1. The special-interest process, through which specific families, corporations, and industrial sectors are able to realize their narrow and short-run interests on taxes, subsidies, and regulation in their dealings with congressional committees, regulatory bodies, and executive departments;
  2. The policy-making process, through which the policies developed in the policy-planning network described earlier are brought to the White House and Congress;
  3. The candidate selection process, through which members of the power elite influence electoral campaigns by means of campaign donations to political candidates.

Power elite domination of the federal government can be seen most directly in the workings of the corporate lobbyists, backroom super-lawyers, and industry-wide trade associations that represent the interests of specific corporations or business sectors. This special-interest process is based in varying combinations of information, gifts, insider dealing, friendship, and, not least, promises of lucrative private jobs in the future for compliant government officials. This is the aspect of business-government relations described by journalists and social scientists in their case studies. While these studies show that the special interests usually get their way, the conflict that sometimes erupts within this process, occasionally pitting one corporate sector against another, reinforces the image of widely shared and fragmented power in America, including the image of a divided corporate community. Moreover, there are some defeats suffered by the corporate rich in the special-interest process. For example, laws that improved auto safety standards were passed over automobile industry objections in the 1970s, as were standards of water cleanliness opposed by the paper and chemical industries.

Policies of concern to the corporate community as a whole are not the province of the special-interest process. Instead, such policies come from the network of foundations, think tanks, and policy-discussion organizations discussed in an earlier section. The plans developed in the organizations of the policy-planning network reach the federal government in a variety of ways. On the most general level, their reports, news releases, and interviews are read by elected officials and their staffs, either in pamphlet form or in summary articles in the Washington Post, New York Times, and Wall Street Journal. Members of the policy-planning network also testify before congressional committees and subcommittees that are writing legislation or preparing budget proposals. More directly, leaders from these organizations are regular members of the dozens of little-known committees that advise specific departments of the executive branch on general policies, making them in effect unpaid temporary members of the government. They are also very prominent on the extremely important presidential commissions that are appointed to make recommendations on a wide range of issues from foreign policy to highway construction. They also serve on the little-known federal advisory committees that are part of just about every department of the executive branch.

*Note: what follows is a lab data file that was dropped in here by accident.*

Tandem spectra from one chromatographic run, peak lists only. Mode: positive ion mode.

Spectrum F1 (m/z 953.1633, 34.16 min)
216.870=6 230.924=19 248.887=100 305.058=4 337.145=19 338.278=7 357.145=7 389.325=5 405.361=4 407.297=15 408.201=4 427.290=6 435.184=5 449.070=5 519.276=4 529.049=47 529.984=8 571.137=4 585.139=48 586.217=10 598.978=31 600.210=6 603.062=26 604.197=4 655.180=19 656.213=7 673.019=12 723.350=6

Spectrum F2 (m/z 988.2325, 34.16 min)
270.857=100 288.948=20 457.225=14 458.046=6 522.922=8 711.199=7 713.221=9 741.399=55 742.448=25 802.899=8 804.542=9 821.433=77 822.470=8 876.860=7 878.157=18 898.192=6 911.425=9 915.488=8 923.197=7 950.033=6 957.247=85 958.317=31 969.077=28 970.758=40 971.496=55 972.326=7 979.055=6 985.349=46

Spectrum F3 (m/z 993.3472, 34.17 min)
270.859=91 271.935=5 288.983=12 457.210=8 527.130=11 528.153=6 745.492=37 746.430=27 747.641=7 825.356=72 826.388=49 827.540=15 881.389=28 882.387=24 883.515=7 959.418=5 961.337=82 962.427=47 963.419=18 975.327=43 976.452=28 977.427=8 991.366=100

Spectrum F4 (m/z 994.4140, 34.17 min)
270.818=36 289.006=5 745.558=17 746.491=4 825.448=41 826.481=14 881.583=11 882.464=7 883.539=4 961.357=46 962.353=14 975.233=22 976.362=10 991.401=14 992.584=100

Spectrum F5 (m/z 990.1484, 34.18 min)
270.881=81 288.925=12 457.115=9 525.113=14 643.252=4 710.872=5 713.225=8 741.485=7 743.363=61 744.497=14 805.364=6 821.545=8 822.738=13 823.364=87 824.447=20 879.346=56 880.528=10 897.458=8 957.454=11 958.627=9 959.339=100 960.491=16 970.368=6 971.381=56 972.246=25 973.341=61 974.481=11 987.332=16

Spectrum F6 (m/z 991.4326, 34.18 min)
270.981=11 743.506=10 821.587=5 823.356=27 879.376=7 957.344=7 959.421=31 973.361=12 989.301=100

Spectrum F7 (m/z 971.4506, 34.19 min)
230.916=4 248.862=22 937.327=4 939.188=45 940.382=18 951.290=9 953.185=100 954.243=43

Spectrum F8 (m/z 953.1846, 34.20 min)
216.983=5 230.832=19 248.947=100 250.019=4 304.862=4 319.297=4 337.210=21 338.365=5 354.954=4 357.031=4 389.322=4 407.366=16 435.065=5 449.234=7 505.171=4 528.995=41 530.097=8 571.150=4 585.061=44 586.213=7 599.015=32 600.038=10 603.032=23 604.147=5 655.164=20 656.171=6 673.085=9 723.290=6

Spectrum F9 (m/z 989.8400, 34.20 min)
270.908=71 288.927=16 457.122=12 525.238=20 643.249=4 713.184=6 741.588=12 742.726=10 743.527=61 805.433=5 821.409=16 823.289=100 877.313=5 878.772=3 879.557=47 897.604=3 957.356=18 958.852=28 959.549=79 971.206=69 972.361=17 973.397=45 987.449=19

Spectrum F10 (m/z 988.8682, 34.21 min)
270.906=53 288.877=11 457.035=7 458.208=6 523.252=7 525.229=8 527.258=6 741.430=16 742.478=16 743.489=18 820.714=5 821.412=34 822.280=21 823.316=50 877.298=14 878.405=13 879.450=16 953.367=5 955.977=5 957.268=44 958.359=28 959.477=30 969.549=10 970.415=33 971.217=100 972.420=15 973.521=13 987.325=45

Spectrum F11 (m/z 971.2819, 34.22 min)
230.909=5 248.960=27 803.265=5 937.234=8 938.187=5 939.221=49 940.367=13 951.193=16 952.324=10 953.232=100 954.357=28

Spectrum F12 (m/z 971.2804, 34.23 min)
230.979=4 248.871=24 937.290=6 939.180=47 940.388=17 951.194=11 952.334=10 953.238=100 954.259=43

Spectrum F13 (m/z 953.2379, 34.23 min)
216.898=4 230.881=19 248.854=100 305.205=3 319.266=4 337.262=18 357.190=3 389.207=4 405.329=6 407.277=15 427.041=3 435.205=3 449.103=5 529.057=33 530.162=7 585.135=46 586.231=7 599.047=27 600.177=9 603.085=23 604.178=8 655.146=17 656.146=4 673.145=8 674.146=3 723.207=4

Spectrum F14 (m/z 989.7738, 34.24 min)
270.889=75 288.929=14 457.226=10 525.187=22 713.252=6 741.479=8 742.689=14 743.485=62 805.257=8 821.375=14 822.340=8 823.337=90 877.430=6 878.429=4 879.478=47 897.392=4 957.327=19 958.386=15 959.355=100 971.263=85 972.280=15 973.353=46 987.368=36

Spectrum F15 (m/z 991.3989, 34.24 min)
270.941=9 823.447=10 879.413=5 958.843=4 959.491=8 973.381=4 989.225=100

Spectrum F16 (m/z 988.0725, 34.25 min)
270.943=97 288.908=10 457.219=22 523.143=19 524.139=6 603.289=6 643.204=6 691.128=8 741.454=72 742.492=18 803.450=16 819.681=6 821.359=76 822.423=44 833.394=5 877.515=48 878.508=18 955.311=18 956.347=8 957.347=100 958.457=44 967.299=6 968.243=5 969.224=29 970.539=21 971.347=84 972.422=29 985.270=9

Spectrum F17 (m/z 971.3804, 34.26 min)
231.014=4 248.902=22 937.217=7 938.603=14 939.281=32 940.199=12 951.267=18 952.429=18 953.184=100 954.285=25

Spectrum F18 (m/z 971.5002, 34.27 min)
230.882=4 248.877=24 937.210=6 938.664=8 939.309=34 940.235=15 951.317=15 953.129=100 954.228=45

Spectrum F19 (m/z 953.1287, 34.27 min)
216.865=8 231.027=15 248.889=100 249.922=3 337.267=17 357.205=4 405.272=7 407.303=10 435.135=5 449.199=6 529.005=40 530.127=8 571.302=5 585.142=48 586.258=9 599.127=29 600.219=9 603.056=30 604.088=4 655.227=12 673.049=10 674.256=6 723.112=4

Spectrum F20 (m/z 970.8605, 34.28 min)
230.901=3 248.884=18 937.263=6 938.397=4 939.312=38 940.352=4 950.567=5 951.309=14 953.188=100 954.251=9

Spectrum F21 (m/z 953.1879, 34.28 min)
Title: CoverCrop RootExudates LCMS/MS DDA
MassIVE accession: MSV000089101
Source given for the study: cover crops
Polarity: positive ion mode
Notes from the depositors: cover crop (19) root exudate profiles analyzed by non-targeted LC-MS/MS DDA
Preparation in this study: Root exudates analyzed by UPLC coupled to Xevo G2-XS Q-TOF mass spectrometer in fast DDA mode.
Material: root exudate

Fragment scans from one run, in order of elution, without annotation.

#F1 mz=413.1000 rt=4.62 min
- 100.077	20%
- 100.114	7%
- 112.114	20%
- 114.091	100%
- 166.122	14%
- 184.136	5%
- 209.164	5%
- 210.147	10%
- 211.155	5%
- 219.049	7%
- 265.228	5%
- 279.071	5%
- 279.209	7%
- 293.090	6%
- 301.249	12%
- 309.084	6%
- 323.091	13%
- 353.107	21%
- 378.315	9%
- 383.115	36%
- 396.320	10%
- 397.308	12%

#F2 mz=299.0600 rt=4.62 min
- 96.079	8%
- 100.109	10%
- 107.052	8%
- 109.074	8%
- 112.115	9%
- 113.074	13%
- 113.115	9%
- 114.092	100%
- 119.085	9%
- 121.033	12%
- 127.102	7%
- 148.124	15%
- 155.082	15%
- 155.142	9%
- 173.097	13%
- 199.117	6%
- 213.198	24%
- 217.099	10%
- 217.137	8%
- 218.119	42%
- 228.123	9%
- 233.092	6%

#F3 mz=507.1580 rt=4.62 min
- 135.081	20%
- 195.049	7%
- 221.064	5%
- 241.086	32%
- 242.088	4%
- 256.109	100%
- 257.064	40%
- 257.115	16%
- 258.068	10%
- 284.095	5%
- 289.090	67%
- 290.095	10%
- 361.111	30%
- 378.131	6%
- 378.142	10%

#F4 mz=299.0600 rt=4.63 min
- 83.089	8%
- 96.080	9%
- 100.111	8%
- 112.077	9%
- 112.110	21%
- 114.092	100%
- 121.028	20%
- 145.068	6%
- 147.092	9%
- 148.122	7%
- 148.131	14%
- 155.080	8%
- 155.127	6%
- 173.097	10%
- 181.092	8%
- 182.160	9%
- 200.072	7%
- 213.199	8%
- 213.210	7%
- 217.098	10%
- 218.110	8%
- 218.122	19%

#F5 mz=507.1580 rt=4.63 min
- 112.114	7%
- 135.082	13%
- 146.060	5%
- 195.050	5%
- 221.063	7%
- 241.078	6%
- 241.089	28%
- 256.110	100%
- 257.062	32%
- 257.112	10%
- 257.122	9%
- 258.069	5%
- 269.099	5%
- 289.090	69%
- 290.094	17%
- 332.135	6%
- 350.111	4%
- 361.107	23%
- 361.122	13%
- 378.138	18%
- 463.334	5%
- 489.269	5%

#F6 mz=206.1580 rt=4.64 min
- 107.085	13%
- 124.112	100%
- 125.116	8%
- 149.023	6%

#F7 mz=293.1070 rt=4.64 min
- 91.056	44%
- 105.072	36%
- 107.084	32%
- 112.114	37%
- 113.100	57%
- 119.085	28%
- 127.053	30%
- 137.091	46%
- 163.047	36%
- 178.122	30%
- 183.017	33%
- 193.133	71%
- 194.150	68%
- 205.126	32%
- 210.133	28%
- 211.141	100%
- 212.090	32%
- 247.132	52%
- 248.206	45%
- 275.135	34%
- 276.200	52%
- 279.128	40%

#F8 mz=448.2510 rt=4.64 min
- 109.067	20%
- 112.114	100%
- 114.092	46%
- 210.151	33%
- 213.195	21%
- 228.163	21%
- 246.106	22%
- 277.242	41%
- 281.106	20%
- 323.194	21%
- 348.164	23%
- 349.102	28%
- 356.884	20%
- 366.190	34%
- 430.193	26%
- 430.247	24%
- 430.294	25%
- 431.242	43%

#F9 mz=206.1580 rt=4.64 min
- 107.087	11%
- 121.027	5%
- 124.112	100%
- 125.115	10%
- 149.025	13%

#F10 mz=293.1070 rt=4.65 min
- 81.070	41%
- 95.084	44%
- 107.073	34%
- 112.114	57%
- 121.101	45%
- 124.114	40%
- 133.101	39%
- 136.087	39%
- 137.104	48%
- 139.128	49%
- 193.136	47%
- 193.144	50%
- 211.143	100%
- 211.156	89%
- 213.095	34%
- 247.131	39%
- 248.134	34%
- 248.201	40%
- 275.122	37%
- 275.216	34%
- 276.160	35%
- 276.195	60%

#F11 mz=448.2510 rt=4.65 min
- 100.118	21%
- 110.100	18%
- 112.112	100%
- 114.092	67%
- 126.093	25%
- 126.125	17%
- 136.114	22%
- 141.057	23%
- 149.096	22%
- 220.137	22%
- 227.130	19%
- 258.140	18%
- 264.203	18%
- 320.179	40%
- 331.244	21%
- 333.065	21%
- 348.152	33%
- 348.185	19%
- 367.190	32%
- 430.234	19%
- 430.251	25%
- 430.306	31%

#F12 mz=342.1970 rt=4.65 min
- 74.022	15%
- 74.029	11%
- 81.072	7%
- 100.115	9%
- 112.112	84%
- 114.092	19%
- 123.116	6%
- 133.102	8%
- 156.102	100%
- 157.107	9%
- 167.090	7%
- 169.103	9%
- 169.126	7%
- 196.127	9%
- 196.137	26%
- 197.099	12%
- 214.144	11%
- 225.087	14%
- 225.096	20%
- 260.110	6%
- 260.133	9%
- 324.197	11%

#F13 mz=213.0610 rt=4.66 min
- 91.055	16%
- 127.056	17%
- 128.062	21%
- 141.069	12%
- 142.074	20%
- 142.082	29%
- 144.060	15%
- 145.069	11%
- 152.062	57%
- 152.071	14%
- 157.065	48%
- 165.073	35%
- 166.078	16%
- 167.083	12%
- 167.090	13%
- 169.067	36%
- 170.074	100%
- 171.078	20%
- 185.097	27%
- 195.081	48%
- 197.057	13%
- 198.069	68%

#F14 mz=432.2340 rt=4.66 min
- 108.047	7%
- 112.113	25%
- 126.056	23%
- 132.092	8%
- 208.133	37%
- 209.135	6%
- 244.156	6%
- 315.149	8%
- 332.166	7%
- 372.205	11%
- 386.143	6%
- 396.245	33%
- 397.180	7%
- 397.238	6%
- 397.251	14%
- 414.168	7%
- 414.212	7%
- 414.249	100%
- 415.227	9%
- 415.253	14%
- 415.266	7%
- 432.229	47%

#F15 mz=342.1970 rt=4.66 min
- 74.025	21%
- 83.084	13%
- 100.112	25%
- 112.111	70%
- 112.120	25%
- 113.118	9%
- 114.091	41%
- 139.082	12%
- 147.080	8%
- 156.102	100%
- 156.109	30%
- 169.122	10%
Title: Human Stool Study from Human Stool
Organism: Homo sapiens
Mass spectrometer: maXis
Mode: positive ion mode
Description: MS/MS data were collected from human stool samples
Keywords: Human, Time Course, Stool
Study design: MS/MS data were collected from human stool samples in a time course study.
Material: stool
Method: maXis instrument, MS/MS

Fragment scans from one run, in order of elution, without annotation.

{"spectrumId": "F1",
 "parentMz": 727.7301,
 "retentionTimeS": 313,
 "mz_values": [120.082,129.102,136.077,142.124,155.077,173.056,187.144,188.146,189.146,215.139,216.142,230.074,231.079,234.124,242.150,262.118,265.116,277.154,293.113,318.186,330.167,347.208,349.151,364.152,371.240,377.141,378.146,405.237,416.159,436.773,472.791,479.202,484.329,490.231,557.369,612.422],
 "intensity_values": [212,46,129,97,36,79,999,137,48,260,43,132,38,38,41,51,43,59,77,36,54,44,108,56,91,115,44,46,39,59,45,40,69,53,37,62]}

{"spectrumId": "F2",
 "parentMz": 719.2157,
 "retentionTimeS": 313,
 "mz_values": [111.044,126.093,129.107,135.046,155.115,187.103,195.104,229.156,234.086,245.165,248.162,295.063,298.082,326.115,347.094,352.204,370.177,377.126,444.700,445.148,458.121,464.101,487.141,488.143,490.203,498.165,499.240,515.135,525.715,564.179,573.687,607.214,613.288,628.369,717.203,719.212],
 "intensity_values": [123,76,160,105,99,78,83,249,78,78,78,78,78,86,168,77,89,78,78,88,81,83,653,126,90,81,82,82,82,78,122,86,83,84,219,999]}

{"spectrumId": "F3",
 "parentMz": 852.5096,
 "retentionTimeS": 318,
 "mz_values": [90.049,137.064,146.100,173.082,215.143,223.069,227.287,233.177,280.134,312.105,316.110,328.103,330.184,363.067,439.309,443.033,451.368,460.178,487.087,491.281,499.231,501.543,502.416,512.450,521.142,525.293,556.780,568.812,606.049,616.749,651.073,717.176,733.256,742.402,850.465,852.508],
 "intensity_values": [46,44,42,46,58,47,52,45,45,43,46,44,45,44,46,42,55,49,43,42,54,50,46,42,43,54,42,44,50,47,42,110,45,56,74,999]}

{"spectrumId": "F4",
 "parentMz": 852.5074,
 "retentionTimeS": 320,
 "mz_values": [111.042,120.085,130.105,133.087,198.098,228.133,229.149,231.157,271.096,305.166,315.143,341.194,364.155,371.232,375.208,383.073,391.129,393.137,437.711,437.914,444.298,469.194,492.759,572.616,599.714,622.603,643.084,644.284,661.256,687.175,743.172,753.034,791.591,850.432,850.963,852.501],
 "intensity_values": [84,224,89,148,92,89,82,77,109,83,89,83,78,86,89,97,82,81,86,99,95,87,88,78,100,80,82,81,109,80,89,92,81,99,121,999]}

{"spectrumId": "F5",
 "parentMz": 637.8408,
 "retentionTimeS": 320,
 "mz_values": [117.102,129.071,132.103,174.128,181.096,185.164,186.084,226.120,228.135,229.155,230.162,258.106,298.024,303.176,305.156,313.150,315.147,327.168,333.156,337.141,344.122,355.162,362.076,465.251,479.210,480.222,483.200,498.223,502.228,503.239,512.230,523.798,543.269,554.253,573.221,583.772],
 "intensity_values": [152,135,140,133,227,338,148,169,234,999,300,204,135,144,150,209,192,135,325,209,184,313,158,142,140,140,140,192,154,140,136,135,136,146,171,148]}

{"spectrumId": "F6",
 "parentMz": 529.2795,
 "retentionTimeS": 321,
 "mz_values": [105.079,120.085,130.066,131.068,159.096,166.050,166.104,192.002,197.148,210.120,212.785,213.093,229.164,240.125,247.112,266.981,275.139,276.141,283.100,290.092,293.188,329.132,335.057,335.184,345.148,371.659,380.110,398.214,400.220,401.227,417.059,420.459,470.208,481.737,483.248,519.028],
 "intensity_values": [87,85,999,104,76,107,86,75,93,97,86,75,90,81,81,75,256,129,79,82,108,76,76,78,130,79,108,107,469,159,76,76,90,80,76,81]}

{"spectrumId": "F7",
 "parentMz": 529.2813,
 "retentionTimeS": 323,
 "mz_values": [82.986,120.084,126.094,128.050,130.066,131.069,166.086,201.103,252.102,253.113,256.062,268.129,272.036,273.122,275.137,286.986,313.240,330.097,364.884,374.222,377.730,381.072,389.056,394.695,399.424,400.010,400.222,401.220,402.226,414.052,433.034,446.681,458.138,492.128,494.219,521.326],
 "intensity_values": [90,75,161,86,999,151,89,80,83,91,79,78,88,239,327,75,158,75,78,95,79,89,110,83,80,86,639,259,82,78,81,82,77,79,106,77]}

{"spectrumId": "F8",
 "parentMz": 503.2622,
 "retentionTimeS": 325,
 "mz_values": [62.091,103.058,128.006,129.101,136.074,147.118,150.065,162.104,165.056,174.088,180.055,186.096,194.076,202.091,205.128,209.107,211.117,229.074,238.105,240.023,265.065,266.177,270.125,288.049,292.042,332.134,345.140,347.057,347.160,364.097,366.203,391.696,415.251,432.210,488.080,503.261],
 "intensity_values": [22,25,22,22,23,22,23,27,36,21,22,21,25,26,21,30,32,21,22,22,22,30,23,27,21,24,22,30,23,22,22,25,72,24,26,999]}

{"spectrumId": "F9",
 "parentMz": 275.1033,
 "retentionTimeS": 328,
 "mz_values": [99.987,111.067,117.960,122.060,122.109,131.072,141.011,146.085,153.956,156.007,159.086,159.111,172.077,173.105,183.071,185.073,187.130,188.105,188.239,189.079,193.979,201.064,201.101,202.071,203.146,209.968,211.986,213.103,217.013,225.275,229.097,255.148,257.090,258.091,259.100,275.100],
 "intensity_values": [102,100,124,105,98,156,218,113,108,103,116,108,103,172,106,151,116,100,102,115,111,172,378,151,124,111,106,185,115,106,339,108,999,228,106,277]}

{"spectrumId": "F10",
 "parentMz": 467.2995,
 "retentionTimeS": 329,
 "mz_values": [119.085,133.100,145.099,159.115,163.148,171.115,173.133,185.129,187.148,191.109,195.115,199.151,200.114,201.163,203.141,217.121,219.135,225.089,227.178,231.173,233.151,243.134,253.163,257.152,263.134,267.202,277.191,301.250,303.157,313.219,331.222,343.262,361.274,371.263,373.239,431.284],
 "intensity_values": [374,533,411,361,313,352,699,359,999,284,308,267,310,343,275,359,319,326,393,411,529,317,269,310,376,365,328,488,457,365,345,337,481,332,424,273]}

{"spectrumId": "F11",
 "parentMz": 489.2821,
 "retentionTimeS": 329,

Finally, and crucially, they are appointed to government positions with a frequency far beyond what would be expected by chance. Several different studies show that top cabinet positions in both Republican and Democratic administrations are held by members of the upper class and corporate executives who are leaders in policy-discussion organizations.

The general picture that emerges from the findings on the overrepresentation of members of the power elite in appointed governmental positions is that the highest levels of the executive branch are interlocked constantly with the upper class and corporate community through the movement of executives and lawyers in and out of government. Although the same person is not in governmental and corporate positions at the same time, there is enough continuity for the relationship to be described as one of “revolving interlocks.” Corporate leaders resign their numerous directorships in profit and nonprofit organizations to serve in government for two or three years, then return to the corporate community or policy-planning network. This system gives them temporary independence from the narrow concerns of their own organizations and allows them to perform the more general roles they have learned in the policy-discussion groups. They then return to the private sector with useful personal contacts and information.

As important as the special-interest and policy-planning processes are for the power elite, they could not operate successfully if there were not sympathetic, business-oriented elected officials in government. That leads us to the third process through which members of the power elite dominate the federal government, the candidate-selection process. It operates through the two major political parties. For reasons to be discussed in a moment, the two parties have very little role in political education or policy formation; they are reduced to the function of filling offices. That is why the American political system can be characterized as a “candidate-selection process.”